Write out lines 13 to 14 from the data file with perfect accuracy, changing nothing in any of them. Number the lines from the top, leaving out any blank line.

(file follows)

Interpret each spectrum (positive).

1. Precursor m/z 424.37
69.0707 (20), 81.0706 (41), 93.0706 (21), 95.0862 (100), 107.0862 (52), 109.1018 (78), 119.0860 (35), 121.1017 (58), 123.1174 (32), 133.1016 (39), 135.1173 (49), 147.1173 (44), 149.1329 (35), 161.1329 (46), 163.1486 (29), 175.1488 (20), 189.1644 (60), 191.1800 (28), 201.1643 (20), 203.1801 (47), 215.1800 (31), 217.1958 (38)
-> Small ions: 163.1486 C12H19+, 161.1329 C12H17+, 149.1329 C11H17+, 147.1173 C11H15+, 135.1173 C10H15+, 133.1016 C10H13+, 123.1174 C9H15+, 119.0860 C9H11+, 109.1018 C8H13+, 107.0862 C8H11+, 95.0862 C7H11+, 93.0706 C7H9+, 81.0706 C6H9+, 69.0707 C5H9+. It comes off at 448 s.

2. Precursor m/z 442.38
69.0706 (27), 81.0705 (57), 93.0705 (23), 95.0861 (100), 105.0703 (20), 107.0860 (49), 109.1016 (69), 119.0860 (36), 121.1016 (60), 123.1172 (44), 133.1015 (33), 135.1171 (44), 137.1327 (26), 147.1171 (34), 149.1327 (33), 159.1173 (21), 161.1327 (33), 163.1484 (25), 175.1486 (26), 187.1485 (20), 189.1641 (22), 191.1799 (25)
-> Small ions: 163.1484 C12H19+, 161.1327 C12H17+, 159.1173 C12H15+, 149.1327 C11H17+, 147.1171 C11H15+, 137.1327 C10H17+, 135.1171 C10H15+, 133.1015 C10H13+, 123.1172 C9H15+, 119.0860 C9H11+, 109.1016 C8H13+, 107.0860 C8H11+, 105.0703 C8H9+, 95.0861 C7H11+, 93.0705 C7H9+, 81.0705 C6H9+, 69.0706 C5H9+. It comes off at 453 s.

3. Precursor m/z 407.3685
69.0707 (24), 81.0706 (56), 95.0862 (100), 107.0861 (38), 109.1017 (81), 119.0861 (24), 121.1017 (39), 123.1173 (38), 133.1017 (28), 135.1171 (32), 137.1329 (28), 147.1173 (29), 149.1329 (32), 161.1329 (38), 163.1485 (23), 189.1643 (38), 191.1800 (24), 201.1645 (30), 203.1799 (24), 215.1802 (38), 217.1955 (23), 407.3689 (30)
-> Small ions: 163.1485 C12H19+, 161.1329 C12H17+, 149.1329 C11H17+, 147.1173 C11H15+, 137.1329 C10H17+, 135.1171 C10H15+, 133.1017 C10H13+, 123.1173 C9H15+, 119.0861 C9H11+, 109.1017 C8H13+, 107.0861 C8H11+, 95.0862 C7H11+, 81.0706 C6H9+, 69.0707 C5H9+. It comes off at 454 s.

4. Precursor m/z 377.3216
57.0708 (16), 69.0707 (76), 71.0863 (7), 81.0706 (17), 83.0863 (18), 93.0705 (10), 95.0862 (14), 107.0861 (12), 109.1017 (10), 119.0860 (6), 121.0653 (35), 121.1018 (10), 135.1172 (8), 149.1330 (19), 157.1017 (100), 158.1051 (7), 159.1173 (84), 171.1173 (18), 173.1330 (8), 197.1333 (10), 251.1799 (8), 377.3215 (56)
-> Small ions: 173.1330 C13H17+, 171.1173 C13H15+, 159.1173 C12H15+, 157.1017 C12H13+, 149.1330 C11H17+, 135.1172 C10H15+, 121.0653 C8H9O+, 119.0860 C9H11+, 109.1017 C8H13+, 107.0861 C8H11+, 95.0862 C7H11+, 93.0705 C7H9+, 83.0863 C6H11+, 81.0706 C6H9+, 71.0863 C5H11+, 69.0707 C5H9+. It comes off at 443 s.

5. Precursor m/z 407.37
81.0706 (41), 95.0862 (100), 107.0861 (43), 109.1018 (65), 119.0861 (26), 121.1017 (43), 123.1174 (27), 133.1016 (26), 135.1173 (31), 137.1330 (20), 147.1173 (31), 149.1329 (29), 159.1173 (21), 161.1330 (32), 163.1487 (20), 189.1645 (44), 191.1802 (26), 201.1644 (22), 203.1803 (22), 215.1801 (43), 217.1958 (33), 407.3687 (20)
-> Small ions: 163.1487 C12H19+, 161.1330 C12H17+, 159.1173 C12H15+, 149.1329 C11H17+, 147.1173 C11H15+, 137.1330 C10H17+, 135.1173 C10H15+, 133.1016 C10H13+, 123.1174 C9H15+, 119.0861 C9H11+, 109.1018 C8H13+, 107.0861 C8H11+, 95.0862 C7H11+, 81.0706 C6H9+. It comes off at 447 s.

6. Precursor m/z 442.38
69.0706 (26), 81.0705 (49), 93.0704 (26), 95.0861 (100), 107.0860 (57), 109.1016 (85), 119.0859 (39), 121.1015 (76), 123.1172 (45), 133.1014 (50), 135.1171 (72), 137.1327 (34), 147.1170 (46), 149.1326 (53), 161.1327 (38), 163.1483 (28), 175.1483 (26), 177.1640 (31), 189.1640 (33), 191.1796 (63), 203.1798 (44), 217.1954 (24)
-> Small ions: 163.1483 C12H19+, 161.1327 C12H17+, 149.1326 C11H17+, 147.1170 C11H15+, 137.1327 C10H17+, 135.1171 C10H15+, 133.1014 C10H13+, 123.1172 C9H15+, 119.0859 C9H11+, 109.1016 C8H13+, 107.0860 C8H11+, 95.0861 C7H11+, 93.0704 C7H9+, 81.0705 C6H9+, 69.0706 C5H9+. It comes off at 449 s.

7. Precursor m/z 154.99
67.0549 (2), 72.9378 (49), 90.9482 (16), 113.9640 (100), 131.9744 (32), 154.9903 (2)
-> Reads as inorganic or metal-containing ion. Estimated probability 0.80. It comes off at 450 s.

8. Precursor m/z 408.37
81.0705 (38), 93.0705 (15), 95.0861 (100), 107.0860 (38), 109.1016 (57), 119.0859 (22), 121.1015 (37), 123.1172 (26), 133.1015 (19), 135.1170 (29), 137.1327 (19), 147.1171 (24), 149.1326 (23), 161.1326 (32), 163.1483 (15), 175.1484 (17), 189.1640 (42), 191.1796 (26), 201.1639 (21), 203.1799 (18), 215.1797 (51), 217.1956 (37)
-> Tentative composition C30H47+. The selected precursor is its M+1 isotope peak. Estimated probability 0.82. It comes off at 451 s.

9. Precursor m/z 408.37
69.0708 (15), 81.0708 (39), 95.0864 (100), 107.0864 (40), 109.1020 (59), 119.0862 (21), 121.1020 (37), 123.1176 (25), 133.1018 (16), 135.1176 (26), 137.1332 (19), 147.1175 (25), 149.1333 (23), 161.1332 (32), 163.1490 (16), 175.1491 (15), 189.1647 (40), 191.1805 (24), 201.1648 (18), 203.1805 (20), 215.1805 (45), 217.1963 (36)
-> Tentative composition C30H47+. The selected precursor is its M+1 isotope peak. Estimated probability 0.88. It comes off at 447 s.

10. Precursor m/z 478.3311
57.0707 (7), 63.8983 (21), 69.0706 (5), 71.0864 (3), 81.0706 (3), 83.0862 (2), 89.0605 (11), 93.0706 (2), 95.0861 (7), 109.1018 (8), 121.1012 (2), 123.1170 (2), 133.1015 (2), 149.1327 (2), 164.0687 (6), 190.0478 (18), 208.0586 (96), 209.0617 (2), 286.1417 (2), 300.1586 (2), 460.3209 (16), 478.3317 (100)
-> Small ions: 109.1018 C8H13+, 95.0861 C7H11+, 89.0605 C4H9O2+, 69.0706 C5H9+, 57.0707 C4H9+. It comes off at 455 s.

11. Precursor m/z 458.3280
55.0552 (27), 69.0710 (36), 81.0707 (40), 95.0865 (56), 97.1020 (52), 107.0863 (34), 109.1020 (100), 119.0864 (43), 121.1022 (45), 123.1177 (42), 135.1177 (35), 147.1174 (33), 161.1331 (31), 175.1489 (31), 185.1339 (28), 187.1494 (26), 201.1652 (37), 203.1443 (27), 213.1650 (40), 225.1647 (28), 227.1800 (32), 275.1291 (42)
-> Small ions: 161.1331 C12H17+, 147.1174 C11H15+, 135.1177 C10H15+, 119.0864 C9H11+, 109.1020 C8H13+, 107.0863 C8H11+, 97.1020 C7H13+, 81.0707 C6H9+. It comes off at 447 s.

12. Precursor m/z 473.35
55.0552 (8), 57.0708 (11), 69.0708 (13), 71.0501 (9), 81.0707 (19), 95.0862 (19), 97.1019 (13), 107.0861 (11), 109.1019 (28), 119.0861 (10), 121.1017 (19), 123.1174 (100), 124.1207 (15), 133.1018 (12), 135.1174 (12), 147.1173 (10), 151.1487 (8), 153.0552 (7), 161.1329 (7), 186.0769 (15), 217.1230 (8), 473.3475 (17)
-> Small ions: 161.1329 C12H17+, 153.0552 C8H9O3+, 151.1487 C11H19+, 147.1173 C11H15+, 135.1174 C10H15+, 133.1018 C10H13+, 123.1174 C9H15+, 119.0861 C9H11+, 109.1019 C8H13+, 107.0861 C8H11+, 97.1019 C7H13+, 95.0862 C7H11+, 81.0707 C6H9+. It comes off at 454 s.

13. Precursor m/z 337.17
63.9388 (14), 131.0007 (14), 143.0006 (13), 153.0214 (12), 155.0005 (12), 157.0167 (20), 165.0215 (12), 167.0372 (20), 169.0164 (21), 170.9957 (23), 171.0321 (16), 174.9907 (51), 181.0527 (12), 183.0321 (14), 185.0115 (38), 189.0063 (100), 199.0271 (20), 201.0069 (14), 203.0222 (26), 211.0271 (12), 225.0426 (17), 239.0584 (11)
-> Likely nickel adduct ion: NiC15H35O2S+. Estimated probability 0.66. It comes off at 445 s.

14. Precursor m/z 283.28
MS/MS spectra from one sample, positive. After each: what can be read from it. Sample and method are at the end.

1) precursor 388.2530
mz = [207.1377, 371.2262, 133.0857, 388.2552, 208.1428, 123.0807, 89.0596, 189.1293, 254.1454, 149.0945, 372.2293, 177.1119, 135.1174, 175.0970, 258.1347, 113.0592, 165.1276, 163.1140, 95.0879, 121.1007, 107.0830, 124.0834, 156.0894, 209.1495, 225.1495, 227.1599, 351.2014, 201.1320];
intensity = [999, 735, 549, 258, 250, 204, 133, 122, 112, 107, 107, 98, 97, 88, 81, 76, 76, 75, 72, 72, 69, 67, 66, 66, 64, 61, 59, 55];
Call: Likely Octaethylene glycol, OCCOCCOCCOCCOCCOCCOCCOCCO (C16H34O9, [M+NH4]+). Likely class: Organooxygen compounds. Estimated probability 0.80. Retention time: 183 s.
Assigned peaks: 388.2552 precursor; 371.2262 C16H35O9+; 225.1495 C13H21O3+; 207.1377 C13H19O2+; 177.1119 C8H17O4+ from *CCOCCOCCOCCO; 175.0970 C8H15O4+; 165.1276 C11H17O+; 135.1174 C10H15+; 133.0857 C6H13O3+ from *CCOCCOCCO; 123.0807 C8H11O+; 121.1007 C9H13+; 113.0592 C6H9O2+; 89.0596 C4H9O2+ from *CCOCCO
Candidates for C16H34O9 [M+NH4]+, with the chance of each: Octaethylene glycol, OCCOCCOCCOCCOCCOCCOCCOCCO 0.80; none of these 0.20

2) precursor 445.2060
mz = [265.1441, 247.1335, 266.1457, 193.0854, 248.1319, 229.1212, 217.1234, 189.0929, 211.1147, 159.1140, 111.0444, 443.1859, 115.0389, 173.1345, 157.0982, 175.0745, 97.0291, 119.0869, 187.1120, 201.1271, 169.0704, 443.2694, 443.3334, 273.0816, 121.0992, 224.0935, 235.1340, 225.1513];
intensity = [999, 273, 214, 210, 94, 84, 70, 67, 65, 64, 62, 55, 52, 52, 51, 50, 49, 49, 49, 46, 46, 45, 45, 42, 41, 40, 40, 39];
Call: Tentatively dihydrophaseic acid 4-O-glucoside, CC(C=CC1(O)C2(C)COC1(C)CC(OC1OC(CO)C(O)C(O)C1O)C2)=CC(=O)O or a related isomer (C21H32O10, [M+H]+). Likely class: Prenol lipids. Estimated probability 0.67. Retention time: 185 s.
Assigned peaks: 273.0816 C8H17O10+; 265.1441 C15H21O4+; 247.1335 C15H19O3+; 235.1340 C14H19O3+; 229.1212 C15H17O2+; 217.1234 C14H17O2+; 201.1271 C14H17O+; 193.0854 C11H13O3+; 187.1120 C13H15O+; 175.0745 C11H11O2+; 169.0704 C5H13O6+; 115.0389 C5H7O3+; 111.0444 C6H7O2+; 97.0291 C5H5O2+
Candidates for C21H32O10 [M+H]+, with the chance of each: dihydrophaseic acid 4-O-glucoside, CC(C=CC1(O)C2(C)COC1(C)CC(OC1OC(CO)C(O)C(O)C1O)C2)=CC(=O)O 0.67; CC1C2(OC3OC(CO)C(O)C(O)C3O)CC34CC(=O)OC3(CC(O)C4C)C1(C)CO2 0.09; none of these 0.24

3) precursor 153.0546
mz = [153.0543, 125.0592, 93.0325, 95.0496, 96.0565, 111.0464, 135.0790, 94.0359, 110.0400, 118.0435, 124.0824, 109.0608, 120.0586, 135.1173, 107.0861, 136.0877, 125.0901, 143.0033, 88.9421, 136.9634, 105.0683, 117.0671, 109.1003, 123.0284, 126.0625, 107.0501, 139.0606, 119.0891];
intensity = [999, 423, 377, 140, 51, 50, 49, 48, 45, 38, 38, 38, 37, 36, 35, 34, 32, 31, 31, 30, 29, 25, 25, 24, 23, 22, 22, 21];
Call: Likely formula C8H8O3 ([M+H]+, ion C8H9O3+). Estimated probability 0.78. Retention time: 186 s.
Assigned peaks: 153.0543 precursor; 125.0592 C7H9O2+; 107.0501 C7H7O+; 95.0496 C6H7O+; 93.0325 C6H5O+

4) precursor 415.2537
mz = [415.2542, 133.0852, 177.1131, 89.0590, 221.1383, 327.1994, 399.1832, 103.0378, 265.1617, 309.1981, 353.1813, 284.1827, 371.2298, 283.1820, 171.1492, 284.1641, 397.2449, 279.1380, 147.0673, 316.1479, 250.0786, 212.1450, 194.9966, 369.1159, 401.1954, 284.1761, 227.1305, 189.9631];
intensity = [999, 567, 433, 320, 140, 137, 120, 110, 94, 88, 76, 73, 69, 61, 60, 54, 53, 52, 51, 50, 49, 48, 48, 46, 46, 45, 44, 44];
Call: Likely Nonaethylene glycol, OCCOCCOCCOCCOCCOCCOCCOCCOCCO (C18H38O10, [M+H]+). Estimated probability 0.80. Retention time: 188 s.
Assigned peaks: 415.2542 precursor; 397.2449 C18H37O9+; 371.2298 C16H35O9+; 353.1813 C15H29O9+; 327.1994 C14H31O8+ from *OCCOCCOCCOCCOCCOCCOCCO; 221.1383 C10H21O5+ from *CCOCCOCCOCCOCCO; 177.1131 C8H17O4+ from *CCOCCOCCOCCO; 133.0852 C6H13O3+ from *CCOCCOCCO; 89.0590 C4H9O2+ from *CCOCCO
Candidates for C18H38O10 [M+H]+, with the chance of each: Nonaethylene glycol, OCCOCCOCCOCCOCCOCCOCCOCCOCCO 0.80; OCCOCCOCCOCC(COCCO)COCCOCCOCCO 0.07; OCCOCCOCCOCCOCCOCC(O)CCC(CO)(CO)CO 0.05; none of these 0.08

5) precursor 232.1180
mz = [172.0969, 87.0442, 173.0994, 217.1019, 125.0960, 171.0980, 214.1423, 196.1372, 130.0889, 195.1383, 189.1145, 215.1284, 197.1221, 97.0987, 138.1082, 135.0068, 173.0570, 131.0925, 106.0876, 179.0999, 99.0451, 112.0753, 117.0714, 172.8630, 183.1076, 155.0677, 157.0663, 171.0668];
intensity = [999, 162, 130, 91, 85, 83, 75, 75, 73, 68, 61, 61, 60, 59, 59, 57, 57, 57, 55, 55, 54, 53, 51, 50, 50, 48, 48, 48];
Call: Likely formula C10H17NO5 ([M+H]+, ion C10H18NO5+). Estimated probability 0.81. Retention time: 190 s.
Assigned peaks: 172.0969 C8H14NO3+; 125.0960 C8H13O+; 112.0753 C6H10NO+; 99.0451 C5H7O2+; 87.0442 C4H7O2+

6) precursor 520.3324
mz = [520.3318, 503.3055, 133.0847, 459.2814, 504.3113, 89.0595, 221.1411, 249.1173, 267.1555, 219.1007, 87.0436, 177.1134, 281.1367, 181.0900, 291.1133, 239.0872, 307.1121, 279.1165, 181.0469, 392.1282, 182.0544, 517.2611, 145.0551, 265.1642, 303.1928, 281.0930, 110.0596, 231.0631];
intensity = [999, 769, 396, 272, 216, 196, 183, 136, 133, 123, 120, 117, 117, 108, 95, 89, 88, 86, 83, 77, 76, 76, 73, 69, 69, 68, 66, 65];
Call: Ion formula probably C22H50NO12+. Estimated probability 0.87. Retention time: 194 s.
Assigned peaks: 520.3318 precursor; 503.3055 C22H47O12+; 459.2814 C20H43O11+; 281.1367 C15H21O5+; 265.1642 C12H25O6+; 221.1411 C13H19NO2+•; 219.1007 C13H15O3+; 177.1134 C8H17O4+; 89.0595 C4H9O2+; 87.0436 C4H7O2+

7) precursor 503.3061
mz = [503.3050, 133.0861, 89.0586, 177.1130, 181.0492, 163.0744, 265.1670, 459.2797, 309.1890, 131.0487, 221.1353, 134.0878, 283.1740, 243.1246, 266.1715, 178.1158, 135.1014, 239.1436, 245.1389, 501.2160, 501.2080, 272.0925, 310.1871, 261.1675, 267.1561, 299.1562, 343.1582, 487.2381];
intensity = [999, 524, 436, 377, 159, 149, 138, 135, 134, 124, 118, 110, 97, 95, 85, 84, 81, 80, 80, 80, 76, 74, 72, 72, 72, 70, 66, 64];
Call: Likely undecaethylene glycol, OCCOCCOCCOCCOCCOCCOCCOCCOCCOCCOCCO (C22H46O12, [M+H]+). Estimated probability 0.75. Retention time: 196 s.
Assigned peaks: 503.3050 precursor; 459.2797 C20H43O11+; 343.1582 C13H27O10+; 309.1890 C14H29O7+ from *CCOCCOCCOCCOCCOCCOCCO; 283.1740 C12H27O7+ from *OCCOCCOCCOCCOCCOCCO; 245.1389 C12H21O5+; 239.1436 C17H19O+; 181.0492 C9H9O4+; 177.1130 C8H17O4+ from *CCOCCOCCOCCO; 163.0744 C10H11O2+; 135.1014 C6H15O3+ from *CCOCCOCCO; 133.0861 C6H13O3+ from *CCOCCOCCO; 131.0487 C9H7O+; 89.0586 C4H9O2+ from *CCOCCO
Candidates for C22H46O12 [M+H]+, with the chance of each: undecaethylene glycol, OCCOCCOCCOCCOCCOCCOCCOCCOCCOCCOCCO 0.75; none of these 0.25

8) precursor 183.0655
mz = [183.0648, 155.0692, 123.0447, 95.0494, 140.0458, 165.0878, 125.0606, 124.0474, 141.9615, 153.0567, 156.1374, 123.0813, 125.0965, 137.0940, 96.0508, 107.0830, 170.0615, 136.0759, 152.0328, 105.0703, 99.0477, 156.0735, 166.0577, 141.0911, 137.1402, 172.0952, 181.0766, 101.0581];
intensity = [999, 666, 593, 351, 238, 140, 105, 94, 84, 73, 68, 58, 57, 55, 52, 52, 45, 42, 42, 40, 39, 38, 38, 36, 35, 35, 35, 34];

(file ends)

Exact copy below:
-> Small ions: 173.1330 C13H17+, 171.1173 C13H15+, 159.1173 C12H15+, 157.1017 C12H13+, 149.1330 C11H17+, 135.1172 C10H15+, 121.0653 C8H9O+, 119.0860 C9H11+, 109.1017 C8H13+, 107.0861 C8H11+, 95.0862 C7H11+, 93.0705 C7H9+, 83.0863 C6H11+, 81.0706 C6H9+, 71.0863 C5H11+, 69.0707 C5H9+. It comes off at 443 s.

5. Precursor m/z 407.37